How to take better christmas photos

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Photo: Fotolia/Kikovic

Photo: Fotolia/Kikovic

GET CLOSER TO YOUR SUBJECT

Their legs are not important; try to concentrate on the face, the expression, the smile. Dare to fill the frame with them and exclude the rest.

Photo: Fotolia/Robert Kneschke

Photo: Fotolia/Robert Kneschke

GROUP PHOTOS

They are more interesting if not everyone is standing; the grandmother could be seated and have her grandchild on her lap . . . Posing with nothing else is also boring; you could hold your gifts or open a book of stories that amazed you in your childhood and look at it with the little ones. This way you’ll achieve more natural images.

Photo: Pixababy

Photo: Pixababy

FRAMING

Don’t centre everything within the frame. Try placing your point of interest in one third of the frame and you will see how the subject becomes more prominent.

Photo: Pixababy

Photo: Pixababy

BETTER WITHOUT FLASH

Photos taken without flash will be much more natural and won’t come out with ‘red eye’. In this way we capture the ambient light that, especially at Christmas, has so much charm.
To start with, we recommend avoiding the use of flash. Its harsh light doesn’t do any favours to the face and makes it paler. In addition, the built-in flash of compact cameras doesn’t reach more than three metres and everything beyond that will be lost in darkness.
Where the camera has a luminous lens, it is recommended that you de-activate the flash and, using the camera menu, increase the sensitivity – a parameter known as ISO. (Indoors with sufficient light you will need ISO 800-1600).

Photo: Diana Hirsch

Photo: Diana Hirsch

AVOID MOVEMENT

When we photograph at night or indoors, without flash, the exposure time is longer and it is advisable to use a tripod or place the camera on top of a table or something else; the important thing is that it’s stable. If you use the self-timer the photos will come out without blur, for sure. If people are in the photo, ask them not to move while the camera is taking the shot.

Photo: Pixababy

Photo: Pixababy

CREATE AMBIENCE

Switch off the ceiling light, and light candles, switch on the Christmas tree lights or other indirect lights, thus creating a perfect ambience to achieve spectacular images.

Photo: Fotolia/ES75

Photo: Fotolia/ES75

SPECIFIC AUTOMATIC PROGRAMMES

If the light is low, the specific programmes built into the camera are highly recommended. We recommend synchronisation of the flash with a long shutter speed – usually the night programme. Thus the camera flash fires and keeps the shutter open to allow in the ambient background light. Here also it’s recommended to use a tripod or put the camera on top of a stable object.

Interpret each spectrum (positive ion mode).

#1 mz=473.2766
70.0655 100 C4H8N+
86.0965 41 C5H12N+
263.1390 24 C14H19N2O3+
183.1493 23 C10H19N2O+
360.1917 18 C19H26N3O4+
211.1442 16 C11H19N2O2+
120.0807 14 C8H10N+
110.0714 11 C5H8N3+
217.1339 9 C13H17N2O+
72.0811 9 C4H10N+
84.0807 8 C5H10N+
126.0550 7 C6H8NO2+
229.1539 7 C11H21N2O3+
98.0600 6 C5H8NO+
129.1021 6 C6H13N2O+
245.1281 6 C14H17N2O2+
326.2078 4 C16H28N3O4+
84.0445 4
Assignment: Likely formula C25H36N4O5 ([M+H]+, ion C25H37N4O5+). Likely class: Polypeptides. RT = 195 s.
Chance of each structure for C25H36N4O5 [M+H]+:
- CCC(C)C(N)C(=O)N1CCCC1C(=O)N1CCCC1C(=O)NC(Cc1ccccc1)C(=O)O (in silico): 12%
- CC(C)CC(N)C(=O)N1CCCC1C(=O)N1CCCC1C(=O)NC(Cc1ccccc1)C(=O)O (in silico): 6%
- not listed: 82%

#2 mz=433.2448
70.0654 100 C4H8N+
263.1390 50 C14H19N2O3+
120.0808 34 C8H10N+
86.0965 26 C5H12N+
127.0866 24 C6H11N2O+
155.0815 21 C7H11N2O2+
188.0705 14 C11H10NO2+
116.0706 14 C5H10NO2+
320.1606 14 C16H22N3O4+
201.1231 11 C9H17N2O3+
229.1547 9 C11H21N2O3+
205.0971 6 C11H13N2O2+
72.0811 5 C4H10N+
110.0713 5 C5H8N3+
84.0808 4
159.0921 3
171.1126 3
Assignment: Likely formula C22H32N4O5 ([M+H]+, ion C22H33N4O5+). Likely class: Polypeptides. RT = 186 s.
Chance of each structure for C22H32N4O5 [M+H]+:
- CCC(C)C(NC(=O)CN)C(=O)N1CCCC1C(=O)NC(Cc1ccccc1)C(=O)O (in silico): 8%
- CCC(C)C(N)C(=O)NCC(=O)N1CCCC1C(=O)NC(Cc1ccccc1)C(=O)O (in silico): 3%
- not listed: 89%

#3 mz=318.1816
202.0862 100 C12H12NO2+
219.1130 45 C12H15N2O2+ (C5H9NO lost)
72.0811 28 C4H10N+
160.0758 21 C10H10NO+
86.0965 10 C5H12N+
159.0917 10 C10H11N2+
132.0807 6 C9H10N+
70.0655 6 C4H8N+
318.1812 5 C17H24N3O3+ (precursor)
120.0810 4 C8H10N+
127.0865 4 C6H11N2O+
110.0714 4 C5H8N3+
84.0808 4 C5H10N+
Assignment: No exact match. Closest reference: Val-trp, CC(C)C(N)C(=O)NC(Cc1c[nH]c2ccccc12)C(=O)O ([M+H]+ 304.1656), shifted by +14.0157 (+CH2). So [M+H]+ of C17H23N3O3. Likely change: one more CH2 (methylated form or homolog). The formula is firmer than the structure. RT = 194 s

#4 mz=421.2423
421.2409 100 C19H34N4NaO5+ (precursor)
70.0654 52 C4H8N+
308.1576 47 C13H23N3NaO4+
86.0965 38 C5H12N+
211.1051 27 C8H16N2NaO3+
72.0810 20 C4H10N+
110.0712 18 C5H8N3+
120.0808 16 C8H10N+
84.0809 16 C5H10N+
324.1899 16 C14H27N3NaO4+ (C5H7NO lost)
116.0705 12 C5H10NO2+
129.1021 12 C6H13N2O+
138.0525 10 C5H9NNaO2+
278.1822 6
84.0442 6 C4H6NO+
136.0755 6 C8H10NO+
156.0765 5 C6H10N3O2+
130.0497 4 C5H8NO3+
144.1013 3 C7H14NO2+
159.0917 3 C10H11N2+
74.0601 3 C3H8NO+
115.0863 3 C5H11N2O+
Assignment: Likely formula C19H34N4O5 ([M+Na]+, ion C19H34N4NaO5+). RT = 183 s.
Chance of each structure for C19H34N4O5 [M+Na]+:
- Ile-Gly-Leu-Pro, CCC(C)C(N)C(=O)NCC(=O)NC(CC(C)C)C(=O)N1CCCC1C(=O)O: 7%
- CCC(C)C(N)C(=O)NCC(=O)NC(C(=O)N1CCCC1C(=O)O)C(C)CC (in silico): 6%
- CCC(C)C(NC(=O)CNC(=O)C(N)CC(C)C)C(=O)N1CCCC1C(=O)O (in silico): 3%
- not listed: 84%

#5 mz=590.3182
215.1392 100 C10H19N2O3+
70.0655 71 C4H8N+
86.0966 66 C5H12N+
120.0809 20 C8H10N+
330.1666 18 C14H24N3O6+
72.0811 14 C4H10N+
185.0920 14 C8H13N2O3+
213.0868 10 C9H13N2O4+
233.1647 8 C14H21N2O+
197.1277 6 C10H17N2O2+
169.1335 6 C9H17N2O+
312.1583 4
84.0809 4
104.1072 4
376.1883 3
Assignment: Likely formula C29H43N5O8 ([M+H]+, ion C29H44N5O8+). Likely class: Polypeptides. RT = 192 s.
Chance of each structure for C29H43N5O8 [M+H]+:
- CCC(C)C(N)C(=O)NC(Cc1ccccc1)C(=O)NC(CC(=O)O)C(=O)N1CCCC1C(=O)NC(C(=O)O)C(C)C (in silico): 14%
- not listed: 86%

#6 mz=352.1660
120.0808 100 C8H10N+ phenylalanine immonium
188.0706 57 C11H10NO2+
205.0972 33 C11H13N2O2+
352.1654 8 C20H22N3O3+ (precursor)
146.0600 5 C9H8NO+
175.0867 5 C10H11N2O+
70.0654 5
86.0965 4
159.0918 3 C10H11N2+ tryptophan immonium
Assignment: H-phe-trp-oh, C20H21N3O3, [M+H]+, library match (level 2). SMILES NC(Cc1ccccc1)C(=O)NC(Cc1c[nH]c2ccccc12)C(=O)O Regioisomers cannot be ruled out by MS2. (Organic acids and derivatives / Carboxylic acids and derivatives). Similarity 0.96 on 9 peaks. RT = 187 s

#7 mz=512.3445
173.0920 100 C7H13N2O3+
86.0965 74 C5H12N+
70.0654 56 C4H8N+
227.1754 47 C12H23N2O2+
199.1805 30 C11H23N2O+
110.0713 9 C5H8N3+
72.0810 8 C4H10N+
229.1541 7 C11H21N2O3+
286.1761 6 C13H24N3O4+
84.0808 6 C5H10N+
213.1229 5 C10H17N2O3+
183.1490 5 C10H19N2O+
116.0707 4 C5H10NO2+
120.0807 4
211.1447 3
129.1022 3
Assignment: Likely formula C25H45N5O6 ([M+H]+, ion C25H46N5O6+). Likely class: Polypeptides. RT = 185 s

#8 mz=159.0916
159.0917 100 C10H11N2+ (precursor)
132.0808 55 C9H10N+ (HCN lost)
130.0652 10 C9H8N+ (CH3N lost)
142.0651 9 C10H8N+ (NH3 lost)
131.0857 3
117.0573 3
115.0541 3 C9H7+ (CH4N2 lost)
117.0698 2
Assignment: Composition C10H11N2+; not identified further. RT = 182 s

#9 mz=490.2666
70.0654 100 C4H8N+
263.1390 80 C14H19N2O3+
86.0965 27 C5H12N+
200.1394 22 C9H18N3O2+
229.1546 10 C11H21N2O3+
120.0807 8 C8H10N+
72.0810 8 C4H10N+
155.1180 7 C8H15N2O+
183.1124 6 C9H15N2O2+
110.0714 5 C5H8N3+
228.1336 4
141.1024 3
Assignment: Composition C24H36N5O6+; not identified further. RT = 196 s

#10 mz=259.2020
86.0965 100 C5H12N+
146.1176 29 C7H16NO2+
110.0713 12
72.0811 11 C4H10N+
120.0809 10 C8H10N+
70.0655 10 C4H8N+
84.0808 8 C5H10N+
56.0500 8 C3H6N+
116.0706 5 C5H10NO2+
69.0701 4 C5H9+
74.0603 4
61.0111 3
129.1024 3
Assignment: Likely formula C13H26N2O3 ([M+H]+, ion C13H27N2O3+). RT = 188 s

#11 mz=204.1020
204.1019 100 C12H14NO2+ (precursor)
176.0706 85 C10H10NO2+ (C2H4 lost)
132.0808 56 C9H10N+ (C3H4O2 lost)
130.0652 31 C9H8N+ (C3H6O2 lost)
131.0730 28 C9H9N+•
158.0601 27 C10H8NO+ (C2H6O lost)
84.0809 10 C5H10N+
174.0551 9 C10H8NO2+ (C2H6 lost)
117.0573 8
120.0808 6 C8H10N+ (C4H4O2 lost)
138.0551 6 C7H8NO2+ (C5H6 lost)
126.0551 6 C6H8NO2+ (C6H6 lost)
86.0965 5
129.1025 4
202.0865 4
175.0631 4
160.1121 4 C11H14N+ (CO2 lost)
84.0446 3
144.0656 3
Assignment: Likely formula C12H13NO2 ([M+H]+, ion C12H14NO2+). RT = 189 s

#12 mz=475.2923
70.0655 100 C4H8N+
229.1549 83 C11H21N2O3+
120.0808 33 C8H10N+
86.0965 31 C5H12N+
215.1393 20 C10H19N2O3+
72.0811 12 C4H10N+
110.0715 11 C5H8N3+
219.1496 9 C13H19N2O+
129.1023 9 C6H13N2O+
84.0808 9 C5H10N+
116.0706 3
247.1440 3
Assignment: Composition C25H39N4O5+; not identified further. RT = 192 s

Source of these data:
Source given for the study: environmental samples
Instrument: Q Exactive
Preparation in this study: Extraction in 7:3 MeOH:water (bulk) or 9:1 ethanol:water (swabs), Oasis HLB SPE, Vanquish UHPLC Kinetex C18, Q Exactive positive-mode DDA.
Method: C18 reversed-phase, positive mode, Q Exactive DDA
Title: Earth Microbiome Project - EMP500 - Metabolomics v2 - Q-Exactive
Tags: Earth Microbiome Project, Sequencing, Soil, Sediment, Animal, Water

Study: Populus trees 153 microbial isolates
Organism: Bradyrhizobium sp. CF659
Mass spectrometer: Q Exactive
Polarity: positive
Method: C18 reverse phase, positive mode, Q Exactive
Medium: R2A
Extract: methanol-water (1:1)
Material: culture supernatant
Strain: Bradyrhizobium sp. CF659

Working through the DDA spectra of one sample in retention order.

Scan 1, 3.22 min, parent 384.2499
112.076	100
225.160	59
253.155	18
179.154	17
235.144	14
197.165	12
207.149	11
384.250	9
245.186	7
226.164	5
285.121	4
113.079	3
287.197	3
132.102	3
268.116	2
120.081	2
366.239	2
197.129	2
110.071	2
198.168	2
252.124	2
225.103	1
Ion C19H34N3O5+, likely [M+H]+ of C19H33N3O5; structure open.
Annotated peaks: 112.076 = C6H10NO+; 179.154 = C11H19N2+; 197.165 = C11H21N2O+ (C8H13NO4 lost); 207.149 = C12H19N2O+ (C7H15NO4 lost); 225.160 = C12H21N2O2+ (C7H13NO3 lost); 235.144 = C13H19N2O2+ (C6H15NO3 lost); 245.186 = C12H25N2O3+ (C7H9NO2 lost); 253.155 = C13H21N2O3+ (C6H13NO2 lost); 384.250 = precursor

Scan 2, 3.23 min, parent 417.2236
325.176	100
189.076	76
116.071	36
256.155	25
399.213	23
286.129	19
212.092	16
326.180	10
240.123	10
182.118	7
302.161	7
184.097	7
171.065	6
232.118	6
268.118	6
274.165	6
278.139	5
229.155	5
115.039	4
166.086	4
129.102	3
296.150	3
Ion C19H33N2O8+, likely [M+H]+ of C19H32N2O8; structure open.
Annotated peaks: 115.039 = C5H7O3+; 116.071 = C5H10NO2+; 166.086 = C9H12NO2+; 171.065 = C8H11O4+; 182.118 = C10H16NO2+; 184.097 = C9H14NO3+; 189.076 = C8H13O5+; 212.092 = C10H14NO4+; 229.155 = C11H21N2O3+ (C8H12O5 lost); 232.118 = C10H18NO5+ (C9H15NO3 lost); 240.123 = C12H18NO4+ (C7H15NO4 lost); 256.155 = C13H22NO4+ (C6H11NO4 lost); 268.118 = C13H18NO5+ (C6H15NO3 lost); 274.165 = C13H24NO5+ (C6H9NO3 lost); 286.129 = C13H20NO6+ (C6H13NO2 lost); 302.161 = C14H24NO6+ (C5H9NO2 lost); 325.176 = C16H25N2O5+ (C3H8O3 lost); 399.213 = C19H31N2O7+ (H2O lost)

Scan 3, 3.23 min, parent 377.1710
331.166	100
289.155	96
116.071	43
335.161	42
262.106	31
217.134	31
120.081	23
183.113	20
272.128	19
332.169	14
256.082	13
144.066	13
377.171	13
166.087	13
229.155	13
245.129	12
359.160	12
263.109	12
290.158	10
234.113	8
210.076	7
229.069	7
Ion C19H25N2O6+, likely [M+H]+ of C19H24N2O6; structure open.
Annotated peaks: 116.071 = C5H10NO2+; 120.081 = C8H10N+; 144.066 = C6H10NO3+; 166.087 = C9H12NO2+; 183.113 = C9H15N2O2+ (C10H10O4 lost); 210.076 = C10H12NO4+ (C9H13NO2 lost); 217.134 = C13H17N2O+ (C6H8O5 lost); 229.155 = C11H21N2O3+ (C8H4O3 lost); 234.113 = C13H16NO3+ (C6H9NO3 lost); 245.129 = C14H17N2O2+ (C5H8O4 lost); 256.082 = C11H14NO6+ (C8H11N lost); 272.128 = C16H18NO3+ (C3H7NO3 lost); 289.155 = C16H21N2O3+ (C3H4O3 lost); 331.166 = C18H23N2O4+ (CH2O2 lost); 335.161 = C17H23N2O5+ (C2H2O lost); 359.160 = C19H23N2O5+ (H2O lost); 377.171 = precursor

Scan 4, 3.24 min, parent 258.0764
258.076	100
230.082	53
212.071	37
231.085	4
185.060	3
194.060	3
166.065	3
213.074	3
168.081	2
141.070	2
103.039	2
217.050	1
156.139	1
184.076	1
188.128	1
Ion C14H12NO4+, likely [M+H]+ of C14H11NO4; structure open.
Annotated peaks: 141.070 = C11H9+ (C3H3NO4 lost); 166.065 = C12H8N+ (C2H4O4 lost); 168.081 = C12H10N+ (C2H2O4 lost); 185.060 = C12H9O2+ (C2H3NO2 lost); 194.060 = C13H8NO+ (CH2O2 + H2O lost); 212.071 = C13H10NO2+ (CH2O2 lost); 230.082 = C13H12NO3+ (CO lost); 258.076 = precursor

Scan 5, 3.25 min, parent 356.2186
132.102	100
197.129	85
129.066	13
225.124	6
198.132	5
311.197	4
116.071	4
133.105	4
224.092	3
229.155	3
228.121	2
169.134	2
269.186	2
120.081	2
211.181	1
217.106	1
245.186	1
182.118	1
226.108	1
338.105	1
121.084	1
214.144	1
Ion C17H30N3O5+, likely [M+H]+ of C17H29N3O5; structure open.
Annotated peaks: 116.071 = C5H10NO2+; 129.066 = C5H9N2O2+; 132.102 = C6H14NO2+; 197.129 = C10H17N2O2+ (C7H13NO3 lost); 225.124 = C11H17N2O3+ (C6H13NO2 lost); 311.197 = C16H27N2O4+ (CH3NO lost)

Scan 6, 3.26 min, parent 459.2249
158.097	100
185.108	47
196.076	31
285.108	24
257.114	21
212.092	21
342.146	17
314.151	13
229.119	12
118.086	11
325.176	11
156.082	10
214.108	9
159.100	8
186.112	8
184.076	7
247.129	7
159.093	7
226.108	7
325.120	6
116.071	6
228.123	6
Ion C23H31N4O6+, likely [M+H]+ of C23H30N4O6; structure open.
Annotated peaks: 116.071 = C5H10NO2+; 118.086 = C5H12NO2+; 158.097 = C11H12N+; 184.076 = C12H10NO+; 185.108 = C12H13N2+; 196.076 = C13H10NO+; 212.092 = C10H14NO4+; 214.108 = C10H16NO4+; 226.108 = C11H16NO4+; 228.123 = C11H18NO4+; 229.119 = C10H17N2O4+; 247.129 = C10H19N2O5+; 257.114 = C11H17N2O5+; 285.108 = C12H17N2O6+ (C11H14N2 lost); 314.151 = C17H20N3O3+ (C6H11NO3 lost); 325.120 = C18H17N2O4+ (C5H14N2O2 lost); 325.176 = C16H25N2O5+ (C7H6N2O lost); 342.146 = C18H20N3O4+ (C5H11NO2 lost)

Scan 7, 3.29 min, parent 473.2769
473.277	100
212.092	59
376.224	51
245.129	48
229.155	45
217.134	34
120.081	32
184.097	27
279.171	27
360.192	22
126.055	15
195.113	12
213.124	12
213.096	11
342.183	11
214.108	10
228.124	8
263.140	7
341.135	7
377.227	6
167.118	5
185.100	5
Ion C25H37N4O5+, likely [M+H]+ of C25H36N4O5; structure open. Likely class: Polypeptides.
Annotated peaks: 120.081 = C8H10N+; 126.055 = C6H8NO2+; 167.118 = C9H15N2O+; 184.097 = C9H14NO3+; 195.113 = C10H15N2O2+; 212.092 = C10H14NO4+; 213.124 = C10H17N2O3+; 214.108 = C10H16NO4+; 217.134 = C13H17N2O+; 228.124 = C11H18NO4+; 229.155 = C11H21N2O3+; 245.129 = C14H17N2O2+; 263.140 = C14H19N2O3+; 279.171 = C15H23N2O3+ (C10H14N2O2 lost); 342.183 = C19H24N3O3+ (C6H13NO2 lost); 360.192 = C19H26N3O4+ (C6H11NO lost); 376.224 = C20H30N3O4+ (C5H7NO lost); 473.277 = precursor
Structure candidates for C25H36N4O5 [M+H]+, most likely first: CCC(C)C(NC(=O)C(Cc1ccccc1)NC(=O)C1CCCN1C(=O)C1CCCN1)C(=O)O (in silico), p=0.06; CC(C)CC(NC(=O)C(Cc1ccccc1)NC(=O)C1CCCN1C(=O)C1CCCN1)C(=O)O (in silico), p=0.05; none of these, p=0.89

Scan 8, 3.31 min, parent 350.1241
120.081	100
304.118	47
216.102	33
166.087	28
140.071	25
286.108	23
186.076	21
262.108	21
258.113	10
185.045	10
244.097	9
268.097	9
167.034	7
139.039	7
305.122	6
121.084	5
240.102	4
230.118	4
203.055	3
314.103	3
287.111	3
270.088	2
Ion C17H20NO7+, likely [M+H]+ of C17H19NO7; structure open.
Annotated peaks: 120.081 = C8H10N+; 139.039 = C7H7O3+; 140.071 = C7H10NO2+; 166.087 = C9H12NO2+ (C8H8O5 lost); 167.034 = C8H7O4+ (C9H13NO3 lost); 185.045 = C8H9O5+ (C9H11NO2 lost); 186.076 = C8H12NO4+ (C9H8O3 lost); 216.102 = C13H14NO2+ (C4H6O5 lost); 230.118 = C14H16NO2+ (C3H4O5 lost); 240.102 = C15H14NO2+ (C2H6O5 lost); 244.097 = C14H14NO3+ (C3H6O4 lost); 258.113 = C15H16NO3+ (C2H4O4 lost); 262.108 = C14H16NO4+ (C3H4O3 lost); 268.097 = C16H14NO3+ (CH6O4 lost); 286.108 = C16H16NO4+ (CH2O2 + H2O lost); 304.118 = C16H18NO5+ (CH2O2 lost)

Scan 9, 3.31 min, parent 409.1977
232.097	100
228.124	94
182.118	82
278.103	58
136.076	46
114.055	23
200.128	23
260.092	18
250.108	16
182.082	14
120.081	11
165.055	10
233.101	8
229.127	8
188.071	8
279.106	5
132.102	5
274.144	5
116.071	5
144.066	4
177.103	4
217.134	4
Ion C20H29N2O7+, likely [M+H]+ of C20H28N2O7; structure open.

Photo: Pixababy

Photo: Pixababy

LESS IS MORE

Don’t try and get everything in the same photo. Details are more interesting and more beautiful: glass tree baubles, table decorations, or a single candle . . . there are no limits to creativity. Here the rule of ‘getting closer’ always applies; use the mode with the flower symbol.

Photo: Pixababy

Photo: Pixababy

MINIMISE

Eliminate everything unnecessary; you could try including only one, two or, at most, three colours . . . you will see that the result speaks for itself.

Photo: Pixababy

Photo: Pixababy

A DIFFERENT VIEWPOINT

Our images will be more interesting if we photograph them from a different, rather than usual, perspective. To shoot from below or above, or to tilt and twist the camera a little, opens a new world of possibilities. For variety, you can give the camera to someone else – including children – because we all see the world differently.

PERSONAL SUBJECTS.

At Christmas time we celebrate traditional customs and rituals. Why not capture the preparatory moments? How the biscuits and cakes are baked, the decoration of the nativity scene . . . without forgetting our pets, which are, in one way or another, involved. These types of images are fun and also enable us to create letters, Christmas cards, or a personalised calendar that can be used as a gift.

Photo: Fotolia/Yanlev

Photo: Fotolia/Yanlev

INCLUDE UNFOCUSED ELEMENTS IN THE FOREGROUND

Once again we are very close, but we focus on our main subject which we find this time more in the background. In this way the foreground is out of focus and it gives our photo a more artistic aspect.

Photo: Fotolia/Yanlev

Photo: Fotolia/Yanlev

BE CAREFUL WITH THE BACKGROUND

We usually tend to focus too much on our centre of interest (what we’re focusing on, that we want to photograph . . .) and we forget the background that will also appear in the photo. Here the rule of ‘less is more’ also governs. The more uniform it is, the less the background will be a distraction.

Photo: Fotolia/Konstantin Yuganov

Photo: Fotolia/Konstantin Yuganov

FROM THE EYE LEVEL OF CHILDREN

What would Christmas be without our little ones? When they unwrap their presents the camera already has to be ready, but instead of photographing them from above (from our own level), we should lower ourselves to the level of their eyes, to enter into their world. It’s better to have a photo than not being prepared for the moment of shooting . . . because children are unpredictable.

Photo: Diana Hirsch

Have you always wanted to know how these photos are made?
You too can make them.

The trick is: chose the most open aperture – the one with the lowest number in the Aperture mode on your camera – and don’t focus. The more unfocused, the larger the light bubbles will be. Try it, it works, and is perfect for the cover of your Christmas album.

DON’T FORGET:

So you don’t lose a single magical moment over Christmas:
Control your batteries well, and just in case, always carry a spare and check your memory card, so that you don’t run out of space just at the most important moment.
. . . now you just have to enjoy it.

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